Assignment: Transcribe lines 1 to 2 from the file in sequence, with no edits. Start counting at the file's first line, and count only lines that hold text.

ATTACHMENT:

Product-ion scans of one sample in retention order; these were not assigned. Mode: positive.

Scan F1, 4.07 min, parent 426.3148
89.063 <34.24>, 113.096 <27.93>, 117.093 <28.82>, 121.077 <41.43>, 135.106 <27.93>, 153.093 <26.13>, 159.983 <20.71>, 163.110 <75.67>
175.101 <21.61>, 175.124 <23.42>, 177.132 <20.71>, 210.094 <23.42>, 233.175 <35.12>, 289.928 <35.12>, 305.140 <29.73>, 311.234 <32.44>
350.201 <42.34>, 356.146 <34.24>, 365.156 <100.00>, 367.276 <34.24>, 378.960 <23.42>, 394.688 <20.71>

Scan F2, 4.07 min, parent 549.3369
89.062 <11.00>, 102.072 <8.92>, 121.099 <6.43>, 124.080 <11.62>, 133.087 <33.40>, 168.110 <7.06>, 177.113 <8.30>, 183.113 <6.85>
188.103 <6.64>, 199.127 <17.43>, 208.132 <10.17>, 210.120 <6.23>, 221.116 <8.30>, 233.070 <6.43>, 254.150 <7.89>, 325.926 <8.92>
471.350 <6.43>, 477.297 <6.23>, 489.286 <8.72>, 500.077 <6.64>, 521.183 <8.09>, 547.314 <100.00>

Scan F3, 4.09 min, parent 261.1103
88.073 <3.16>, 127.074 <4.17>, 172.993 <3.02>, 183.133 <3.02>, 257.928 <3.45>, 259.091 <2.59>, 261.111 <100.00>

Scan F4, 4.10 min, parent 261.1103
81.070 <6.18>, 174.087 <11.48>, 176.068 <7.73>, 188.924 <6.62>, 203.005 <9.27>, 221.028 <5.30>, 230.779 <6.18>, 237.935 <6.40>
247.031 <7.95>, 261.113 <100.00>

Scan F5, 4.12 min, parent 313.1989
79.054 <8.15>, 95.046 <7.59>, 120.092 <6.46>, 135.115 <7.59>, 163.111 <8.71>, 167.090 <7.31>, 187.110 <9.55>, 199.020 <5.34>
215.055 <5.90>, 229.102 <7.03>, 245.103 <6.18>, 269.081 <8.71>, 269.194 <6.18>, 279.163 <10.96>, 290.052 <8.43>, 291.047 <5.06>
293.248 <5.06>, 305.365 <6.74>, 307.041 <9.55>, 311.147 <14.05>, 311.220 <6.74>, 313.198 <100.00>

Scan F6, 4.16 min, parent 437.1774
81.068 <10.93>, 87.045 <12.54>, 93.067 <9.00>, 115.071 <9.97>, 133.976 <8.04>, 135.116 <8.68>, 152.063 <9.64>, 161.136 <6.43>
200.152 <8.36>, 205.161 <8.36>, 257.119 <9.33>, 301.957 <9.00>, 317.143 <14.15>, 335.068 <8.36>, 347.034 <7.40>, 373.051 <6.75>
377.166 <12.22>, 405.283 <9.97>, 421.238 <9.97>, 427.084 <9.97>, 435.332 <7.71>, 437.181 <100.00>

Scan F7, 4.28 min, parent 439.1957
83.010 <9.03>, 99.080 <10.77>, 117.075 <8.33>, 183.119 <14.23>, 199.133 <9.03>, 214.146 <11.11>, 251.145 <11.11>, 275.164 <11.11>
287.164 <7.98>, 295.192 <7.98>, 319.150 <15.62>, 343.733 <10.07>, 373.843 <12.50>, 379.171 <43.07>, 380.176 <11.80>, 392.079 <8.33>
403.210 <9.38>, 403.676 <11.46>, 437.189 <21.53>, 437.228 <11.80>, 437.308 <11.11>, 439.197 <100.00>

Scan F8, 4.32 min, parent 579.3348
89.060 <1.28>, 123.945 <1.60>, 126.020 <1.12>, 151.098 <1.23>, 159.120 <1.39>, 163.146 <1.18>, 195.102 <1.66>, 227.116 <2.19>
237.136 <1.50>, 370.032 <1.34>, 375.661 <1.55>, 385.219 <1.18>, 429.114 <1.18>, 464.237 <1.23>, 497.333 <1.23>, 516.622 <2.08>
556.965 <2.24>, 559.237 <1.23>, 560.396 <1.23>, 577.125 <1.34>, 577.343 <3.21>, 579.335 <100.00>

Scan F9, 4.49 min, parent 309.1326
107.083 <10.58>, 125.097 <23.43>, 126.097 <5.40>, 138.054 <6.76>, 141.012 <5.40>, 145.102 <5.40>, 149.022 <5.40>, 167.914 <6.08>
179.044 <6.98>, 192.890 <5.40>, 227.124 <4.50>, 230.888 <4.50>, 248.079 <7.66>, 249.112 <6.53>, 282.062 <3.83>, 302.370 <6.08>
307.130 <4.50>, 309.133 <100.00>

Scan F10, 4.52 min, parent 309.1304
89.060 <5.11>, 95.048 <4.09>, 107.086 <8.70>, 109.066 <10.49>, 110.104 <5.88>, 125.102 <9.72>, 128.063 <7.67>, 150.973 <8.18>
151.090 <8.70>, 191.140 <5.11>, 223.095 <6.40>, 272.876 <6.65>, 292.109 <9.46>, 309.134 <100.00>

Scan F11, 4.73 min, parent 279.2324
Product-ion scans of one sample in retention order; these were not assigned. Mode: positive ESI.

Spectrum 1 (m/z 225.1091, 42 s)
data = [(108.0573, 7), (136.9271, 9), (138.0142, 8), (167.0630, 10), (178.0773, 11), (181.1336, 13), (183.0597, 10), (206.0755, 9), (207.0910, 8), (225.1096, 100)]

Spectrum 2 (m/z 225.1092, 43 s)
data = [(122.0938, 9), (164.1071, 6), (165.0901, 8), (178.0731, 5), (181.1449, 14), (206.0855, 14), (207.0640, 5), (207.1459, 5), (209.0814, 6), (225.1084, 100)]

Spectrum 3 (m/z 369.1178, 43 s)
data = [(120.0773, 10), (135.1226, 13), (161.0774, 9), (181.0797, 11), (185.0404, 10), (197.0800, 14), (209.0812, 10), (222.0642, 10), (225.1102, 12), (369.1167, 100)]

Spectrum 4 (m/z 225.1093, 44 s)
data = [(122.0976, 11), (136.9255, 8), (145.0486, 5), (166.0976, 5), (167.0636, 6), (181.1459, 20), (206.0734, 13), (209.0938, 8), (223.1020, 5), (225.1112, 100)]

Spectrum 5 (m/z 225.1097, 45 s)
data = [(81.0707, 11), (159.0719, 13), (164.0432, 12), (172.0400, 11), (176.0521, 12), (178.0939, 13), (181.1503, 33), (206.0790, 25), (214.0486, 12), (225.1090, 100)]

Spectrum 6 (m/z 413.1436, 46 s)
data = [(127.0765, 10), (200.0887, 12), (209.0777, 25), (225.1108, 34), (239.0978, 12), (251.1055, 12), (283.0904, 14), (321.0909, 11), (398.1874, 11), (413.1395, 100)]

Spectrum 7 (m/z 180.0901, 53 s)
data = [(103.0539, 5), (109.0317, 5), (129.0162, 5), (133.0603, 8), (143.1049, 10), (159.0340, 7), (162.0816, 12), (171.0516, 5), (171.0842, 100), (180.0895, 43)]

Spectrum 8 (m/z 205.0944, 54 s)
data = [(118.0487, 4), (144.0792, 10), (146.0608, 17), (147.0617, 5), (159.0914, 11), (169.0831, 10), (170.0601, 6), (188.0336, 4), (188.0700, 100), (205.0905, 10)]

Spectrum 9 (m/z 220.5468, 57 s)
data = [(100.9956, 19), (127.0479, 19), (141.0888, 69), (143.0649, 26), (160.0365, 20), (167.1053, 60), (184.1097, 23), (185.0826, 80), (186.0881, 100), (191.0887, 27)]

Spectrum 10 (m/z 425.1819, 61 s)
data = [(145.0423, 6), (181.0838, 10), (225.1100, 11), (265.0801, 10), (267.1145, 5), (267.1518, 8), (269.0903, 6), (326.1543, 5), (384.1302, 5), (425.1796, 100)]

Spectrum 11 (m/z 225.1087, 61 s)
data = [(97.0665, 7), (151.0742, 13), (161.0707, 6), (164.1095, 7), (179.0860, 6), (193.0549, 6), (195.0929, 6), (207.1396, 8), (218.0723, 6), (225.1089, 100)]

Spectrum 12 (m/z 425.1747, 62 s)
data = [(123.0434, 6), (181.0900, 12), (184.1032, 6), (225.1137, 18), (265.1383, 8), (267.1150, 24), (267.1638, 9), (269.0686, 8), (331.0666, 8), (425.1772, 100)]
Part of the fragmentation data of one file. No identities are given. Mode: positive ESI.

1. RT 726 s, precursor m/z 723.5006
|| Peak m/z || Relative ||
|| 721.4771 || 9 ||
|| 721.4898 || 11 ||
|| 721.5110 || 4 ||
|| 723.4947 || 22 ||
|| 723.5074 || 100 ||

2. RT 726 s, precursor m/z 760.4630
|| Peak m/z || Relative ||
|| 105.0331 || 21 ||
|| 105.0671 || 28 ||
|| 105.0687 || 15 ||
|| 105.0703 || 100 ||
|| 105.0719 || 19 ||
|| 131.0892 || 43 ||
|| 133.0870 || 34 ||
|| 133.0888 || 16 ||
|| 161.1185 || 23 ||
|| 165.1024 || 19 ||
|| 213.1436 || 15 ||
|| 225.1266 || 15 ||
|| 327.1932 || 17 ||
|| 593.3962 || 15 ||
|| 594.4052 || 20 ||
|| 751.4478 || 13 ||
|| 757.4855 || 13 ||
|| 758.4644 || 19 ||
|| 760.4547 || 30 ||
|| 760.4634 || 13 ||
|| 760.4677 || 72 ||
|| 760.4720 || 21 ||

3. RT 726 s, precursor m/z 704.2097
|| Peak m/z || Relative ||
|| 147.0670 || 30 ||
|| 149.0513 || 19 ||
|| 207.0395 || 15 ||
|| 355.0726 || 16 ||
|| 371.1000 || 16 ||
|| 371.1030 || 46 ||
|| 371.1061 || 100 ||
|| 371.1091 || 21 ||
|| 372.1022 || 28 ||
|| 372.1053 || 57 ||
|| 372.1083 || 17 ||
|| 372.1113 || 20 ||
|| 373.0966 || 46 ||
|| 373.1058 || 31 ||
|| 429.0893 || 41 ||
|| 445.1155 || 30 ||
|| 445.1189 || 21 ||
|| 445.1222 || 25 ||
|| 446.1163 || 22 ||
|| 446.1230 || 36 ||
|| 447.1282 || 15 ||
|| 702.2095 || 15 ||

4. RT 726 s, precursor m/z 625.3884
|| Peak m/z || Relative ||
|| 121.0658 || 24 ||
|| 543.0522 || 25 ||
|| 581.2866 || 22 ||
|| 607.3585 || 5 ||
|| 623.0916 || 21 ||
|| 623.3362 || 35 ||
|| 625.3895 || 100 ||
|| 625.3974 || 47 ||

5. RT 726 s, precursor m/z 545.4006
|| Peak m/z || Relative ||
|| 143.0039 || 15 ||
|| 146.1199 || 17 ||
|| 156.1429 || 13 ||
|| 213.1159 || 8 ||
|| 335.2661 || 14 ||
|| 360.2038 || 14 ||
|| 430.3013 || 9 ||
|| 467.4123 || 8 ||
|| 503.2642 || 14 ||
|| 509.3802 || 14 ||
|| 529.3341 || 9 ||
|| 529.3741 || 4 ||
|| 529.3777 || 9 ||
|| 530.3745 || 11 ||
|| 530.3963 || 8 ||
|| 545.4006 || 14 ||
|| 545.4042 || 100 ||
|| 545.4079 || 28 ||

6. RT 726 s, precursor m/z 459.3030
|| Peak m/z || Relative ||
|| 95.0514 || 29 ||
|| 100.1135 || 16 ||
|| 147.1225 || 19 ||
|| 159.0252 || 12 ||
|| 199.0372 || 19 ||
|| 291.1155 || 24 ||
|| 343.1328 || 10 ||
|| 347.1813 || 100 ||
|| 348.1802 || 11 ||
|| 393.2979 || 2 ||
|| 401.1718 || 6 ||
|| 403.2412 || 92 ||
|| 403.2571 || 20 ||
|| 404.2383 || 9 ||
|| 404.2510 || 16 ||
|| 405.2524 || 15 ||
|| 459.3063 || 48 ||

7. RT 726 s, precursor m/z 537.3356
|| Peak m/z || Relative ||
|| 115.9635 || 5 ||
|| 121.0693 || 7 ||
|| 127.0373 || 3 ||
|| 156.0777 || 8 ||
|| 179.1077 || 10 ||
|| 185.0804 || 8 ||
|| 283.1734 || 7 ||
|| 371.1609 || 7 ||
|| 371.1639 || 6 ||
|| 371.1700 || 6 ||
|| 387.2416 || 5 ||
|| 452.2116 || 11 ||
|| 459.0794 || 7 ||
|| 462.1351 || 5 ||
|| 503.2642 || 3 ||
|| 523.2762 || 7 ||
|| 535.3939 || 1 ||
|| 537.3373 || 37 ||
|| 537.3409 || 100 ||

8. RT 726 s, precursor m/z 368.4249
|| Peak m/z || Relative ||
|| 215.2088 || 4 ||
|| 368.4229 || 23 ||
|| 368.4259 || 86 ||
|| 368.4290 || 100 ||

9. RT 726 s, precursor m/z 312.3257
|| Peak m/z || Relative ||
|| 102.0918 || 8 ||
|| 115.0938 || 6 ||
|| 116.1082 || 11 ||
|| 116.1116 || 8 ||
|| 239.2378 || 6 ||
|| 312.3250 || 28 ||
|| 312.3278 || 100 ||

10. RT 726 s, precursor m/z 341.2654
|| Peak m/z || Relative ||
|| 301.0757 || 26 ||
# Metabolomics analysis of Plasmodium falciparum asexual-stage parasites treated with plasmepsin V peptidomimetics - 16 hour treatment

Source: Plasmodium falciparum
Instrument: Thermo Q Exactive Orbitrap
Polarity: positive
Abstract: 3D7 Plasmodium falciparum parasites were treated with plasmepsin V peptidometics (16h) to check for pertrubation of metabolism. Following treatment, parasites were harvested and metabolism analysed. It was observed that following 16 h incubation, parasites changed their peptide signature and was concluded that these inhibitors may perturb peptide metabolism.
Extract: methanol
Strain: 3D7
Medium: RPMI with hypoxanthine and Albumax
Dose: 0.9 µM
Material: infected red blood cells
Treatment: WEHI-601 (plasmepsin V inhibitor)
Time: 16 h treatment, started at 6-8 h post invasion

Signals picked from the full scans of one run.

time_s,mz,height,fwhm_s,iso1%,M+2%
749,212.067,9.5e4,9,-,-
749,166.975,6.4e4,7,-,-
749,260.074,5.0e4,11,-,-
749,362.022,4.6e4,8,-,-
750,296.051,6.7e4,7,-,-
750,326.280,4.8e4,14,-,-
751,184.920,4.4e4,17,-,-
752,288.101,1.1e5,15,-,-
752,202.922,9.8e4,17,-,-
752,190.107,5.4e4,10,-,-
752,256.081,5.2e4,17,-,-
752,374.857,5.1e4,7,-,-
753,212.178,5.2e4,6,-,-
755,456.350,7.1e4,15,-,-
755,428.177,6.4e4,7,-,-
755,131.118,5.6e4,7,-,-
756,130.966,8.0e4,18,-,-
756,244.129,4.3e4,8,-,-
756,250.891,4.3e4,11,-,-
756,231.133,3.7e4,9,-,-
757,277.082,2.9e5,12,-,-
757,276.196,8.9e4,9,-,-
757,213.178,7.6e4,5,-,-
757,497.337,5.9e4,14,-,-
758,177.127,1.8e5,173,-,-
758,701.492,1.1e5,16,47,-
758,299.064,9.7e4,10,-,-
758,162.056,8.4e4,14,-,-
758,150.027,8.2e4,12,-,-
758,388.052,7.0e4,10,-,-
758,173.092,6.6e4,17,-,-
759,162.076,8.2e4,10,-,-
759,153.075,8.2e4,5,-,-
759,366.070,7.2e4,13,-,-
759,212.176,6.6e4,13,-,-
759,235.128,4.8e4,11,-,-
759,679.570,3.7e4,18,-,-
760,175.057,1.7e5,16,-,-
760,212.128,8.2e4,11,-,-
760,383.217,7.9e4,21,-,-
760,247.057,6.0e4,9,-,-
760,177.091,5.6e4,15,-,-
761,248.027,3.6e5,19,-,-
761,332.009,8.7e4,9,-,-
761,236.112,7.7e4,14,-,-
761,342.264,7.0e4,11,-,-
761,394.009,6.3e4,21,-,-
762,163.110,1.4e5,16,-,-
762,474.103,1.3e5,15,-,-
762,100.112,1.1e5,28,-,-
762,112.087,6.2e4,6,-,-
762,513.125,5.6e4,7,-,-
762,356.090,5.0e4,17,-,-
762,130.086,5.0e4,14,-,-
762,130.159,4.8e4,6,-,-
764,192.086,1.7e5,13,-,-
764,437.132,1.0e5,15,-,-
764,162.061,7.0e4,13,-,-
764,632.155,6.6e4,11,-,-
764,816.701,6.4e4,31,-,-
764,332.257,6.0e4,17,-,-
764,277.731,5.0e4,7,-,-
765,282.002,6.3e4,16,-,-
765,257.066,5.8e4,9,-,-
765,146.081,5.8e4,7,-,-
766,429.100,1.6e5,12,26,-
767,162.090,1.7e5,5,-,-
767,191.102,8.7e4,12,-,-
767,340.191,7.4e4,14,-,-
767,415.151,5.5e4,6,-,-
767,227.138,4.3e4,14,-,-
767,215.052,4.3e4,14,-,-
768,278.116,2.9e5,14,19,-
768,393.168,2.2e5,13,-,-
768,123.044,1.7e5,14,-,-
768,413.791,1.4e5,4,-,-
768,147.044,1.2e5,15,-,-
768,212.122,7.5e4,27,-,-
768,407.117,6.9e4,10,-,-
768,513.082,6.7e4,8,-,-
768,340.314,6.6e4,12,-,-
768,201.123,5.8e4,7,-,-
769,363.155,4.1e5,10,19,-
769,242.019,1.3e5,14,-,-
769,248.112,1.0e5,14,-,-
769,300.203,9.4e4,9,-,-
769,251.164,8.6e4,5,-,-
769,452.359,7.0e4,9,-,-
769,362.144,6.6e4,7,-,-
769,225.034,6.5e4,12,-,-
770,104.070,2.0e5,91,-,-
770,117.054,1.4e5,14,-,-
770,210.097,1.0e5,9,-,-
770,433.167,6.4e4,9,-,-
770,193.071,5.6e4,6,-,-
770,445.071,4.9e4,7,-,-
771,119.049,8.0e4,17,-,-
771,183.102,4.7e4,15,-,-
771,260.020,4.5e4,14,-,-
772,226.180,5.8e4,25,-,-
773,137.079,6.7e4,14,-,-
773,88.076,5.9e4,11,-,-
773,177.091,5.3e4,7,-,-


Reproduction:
Product-ion scans of one sample in retention order; these were not assigned. Mode: positive.

Scan F1, 4.07 min, parent 426.3148